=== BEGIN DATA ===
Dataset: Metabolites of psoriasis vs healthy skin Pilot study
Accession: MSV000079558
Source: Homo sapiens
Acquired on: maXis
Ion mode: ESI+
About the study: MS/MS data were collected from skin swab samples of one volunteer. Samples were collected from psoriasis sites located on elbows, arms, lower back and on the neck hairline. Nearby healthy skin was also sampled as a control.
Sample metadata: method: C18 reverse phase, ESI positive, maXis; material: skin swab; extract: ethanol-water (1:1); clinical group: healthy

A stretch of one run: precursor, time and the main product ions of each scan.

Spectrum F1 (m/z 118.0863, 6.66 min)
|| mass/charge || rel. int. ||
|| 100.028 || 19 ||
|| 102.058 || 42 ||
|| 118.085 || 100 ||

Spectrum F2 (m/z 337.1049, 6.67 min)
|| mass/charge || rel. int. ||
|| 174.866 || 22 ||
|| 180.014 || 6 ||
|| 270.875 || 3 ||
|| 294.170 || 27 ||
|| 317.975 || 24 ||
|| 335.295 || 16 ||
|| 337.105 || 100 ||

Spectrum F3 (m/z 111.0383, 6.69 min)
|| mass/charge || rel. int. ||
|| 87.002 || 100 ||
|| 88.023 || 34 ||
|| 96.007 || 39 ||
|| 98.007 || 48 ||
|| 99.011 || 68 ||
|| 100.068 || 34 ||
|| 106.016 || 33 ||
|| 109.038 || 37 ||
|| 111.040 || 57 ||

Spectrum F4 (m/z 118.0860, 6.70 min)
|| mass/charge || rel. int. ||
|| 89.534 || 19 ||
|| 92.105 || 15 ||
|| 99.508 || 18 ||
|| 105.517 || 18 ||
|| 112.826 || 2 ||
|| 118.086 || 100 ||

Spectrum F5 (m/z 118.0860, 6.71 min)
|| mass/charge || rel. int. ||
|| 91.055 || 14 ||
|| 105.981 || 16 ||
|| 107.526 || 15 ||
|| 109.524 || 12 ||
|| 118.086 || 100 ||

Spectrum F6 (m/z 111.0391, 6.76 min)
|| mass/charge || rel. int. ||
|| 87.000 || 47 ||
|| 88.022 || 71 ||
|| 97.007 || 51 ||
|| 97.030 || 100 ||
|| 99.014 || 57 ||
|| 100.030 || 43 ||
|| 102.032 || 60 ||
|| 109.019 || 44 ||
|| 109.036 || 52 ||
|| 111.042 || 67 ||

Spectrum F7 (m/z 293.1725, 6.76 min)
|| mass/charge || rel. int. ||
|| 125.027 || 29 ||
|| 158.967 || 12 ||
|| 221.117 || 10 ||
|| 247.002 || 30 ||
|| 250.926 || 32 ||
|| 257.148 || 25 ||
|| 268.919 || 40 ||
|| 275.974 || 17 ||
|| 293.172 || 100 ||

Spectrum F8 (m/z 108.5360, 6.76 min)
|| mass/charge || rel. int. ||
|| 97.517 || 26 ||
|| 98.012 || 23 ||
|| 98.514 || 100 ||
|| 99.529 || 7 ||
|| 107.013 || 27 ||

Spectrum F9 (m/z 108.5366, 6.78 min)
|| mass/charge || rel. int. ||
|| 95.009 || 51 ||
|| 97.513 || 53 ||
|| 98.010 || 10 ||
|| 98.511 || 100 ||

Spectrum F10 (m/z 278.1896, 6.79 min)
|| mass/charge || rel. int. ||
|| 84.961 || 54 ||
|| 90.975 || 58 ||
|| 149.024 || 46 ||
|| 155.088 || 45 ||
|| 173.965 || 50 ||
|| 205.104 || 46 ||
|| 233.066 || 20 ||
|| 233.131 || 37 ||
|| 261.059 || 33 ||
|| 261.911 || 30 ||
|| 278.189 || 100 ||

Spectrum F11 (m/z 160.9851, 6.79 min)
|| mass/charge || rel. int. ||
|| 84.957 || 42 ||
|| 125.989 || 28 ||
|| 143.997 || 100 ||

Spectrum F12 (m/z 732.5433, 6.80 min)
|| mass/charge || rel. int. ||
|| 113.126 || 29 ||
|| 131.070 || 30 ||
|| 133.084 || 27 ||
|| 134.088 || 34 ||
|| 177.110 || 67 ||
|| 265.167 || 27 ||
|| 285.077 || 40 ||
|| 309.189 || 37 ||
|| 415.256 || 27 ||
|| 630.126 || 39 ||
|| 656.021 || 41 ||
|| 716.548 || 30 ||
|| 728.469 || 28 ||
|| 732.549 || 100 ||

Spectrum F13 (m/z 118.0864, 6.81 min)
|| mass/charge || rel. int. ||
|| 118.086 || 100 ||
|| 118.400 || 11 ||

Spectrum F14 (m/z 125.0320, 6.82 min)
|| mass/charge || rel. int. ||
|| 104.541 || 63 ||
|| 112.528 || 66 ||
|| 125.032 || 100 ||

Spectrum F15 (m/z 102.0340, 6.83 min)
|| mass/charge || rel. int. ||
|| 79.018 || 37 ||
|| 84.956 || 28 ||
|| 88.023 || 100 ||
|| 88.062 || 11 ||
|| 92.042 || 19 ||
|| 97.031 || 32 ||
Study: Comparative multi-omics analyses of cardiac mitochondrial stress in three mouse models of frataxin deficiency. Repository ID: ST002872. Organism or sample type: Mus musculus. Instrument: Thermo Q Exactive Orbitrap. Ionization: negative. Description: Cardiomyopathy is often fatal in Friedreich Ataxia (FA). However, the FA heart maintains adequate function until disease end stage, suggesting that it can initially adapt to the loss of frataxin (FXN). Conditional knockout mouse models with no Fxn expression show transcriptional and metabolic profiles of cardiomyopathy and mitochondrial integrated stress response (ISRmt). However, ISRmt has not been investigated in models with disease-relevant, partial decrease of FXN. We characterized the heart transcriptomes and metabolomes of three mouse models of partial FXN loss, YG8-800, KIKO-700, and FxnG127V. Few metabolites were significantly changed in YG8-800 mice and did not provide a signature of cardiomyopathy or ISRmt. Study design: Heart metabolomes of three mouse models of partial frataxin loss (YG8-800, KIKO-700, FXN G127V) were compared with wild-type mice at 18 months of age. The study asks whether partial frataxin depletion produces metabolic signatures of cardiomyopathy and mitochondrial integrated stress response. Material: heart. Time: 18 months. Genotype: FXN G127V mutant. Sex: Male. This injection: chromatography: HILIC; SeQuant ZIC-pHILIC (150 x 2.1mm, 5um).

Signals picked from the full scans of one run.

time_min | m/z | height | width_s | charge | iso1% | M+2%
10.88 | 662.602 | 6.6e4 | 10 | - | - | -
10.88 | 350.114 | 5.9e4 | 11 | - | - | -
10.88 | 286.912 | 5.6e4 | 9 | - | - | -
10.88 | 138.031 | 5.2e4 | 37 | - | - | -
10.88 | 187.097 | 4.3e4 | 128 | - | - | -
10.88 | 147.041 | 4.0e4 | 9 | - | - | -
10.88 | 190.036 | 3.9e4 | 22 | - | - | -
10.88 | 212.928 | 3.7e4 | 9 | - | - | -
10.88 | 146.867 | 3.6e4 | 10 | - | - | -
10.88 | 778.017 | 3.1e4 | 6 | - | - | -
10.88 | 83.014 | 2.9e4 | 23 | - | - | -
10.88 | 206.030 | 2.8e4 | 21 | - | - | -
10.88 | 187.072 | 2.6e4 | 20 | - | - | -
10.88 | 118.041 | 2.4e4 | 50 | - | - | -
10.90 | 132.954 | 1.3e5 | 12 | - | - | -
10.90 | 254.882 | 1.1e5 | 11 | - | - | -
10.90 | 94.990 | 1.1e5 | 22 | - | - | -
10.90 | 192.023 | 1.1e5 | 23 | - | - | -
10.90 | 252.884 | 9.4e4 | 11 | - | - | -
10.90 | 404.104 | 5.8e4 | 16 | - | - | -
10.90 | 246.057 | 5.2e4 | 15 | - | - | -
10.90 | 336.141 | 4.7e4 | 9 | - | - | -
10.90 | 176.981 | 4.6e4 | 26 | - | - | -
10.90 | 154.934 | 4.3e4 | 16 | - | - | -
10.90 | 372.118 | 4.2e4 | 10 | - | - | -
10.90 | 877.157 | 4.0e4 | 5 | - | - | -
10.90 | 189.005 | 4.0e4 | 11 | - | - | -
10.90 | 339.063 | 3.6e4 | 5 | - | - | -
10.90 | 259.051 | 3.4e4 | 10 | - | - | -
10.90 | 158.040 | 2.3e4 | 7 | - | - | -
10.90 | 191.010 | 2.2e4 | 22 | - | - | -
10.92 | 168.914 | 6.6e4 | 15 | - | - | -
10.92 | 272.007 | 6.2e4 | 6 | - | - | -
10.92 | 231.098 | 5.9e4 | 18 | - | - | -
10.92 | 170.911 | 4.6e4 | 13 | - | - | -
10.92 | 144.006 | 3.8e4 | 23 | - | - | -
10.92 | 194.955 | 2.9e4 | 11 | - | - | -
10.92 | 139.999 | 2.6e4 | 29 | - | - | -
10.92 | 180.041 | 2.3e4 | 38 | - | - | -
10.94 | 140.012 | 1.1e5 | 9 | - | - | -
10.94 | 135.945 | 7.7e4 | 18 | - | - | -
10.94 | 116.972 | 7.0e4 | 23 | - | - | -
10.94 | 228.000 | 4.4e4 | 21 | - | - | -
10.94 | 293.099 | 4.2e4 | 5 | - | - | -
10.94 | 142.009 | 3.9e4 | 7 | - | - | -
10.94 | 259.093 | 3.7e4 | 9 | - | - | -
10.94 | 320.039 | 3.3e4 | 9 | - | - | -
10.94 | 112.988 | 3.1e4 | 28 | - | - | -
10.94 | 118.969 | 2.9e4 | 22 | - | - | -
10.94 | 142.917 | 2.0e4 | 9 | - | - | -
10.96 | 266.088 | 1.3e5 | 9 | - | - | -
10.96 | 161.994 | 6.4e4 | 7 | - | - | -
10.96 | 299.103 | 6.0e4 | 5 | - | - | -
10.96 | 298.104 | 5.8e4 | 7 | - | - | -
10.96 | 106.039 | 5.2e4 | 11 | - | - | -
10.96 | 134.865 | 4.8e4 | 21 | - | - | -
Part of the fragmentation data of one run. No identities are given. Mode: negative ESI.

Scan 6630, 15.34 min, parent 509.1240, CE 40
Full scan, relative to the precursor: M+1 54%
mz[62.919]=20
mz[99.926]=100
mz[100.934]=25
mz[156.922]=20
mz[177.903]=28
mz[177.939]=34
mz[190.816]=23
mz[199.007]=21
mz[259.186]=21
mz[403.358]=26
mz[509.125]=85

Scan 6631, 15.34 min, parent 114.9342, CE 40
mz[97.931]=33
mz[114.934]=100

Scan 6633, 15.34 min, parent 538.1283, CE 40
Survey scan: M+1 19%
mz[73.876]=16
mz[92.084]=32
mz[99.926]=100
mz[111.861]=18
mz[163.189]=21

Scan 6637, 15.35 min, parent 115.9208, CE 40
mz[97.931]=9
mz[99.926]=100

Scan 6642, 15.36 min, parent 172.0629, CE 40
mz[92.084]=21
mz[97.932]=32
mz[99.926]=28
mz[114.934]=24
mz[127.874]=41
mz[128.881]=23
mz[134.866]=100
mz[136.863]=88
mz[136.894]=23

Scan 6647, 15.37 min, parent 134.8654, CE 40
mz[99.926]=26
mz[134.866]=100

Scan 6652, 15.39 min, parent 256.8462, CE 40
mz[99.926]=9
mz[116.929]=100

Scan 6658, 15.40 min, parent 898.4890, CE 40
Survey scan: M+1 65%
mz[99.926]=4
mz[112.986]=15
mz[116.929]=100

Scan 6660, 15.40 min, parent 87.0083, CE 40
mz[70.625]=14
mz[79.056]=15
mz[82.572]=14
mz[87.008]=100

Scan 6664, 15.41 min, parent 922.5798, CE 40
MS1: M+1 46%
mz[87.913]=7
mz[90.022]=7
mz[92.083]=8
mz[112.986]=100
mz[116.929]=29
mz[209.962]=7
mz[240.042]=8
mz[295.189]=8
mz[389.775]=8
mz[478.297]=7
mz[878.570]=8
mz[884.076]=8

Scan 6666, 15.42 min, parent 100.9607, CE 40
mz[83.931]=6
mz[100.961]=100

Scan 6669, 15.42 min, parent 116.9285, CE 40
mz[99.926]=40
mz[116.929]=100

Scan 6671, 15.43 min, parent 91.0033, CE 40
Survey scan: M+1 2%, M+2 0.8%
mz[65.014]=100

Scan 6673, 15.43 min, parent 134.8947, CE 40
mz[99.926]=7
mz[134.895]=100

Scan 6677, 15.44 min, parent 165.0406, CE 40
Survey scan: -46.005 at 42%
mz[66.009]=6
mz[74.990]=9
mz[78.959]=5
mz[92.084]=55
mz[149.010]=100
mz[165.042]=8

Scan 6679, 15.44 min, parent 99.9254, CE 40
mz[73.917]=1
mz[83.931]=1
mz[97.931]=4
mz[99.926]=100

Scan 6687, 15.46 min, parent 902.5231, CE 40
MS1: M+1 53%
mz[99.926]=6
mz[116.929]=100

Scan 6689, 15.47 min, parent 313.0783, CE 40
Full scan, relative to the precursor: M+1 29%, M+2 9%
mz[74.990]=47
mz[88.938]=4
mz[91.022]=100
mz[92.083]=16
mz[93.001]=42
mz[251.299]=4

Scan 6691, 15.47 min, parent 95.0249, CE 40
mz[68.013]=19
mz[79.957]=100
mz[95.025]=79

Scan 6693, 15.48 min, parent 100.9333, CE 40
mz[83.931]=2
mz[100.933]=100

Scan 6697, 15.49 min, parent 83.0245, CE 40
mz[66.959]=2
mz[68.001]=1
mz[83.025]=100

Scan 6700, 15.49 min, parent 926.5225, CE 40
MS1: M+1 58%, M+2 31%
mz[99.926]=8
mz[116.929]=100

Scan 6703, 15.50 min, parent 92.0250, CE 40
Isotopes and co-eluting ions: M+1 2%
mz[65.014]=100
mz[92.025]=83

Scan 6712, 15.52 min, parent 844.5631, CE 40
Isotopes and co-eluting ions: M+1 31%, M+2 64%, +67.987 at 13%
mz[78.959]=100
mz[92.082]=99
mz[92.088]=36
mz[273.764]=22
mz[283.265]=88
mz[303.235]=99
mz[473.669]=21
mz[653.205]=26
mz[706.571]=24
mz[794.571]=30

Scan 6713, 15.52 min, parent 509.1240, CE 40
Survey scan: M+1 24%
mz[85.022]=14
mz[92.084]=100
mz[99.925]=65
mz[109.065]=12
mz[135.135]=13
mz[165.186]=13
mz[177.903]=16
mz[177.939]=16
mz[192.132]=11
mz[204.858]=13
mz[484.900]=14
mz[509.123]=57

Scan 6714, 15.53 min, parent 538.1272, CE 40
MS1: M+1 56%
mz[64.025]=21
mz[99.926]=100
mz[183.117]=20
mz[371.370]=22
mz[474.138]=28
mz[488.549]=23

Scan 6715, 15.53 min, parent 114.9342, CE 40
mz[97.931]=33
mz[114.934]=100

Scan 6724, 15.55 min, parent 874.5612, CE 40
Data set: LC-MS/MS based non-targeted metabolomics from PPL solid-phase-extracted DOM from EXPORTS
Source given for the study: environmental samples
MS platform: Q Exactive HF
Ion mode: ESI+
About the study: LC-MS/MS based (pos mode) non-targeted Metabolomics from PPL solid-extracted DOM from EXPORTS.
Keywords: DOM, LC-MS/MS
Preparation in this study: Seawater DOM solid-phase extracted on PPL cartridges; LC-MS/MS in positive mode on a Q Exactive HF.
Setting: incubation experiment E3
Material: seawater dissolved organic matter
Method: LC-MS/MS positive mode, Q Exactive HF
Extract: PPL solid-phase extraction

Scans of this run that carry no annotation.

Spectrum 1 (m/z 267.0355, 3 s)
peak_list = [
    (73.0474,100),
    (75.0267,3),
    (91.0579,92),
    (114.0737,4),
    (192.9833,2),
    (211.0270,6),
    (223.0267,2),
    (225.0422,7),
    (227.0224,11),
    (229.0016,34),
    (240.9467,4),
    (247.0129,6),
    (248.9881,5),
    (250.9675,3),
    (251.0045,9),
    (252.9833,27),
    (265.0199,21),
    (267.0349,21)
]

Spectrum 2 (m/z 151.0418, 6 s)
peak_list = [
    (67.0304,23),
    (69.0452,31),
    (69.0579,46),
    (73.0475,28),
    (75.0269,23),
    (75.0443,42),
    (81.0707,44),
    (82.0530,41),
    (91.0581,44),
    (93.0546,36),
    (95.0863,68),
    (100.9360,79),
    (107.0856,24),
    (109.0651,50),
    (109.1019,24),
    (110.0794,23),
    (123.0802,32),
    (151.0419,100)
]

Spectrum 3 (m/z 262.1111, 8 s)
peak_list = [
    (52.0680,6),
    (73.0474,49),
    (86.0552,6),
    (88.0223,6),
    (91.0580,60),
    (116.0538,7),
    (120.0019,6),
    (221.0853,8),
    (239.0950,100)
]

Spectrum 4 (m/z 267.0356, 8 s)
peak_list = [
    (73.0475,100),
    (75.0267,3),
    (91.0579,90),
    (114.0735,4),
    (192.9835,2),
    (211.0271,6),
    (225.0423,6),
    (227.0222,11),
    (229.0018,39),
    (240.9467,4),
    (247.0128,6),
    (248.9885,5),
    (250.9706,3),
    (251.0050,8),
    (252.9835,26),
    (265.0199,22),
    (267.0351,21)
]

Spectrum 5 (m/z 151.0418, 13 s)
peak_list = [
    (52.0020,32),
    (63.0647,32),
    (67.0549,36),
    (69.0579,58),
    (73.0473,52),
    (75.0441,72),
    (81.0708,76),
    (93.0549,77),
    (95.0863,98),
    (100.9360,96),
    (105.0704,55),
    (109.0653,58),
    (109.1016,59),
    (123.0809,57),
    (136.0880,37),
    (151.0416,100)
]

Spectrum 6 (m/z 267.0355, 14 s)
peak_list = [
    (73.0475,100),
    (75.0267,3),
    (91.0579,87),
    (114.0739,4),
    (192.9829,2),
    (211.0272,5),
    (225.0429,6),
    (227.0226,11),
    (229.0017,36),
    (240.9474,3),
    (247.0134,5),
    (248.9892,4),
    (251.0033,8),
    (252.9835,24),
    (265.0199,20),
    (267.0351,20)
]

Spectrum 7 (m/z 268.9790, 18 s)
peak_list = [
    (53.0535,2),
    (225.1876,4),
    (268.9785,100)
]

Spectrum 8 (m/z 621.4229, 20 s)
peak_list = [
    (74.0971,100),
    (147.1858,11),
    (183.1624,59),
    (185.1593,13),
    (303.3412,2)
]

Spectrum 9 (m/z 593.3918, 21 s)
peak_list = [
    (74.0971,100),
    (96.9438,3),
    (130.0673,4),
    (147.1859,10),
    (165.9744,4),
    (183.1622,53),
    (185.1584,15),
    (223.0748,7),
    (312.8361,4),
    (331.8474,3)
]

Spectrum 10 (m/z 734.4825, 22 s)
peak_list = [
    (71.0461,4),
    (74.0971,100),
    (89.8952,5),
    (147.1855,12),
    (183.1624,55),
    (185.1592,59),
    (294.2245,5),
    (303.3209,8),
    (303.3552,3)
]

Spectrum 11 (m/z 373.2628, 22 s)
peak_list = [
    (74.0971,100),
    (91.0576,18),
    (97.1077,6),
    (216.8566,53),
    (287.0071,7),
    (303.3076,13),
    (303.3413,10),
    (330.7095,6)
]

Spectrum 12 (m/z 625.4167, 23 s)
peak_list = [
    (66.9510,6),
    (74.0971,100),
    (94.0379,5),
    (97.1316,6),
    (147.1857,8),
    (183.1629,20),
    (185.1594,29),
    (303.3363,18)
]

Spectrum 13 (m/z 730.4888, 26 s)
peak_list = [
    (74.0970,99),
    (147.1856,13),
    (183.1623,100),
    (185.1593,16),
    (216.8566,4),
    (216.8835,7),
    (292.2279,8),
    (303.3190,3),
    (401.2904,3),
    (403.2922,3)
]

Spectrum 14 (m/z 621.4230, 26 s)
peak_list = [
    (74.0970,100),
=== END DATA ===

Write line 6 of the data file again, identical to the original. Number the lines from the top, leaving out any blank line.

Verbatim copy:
About the study: MS/MS data were collected from skin swab samples of one volunteer. Samples were collected from psoriasis sites located on elbows, arms, lower back and on the neck hairline. Nearby healthy skin was also sampled as a control.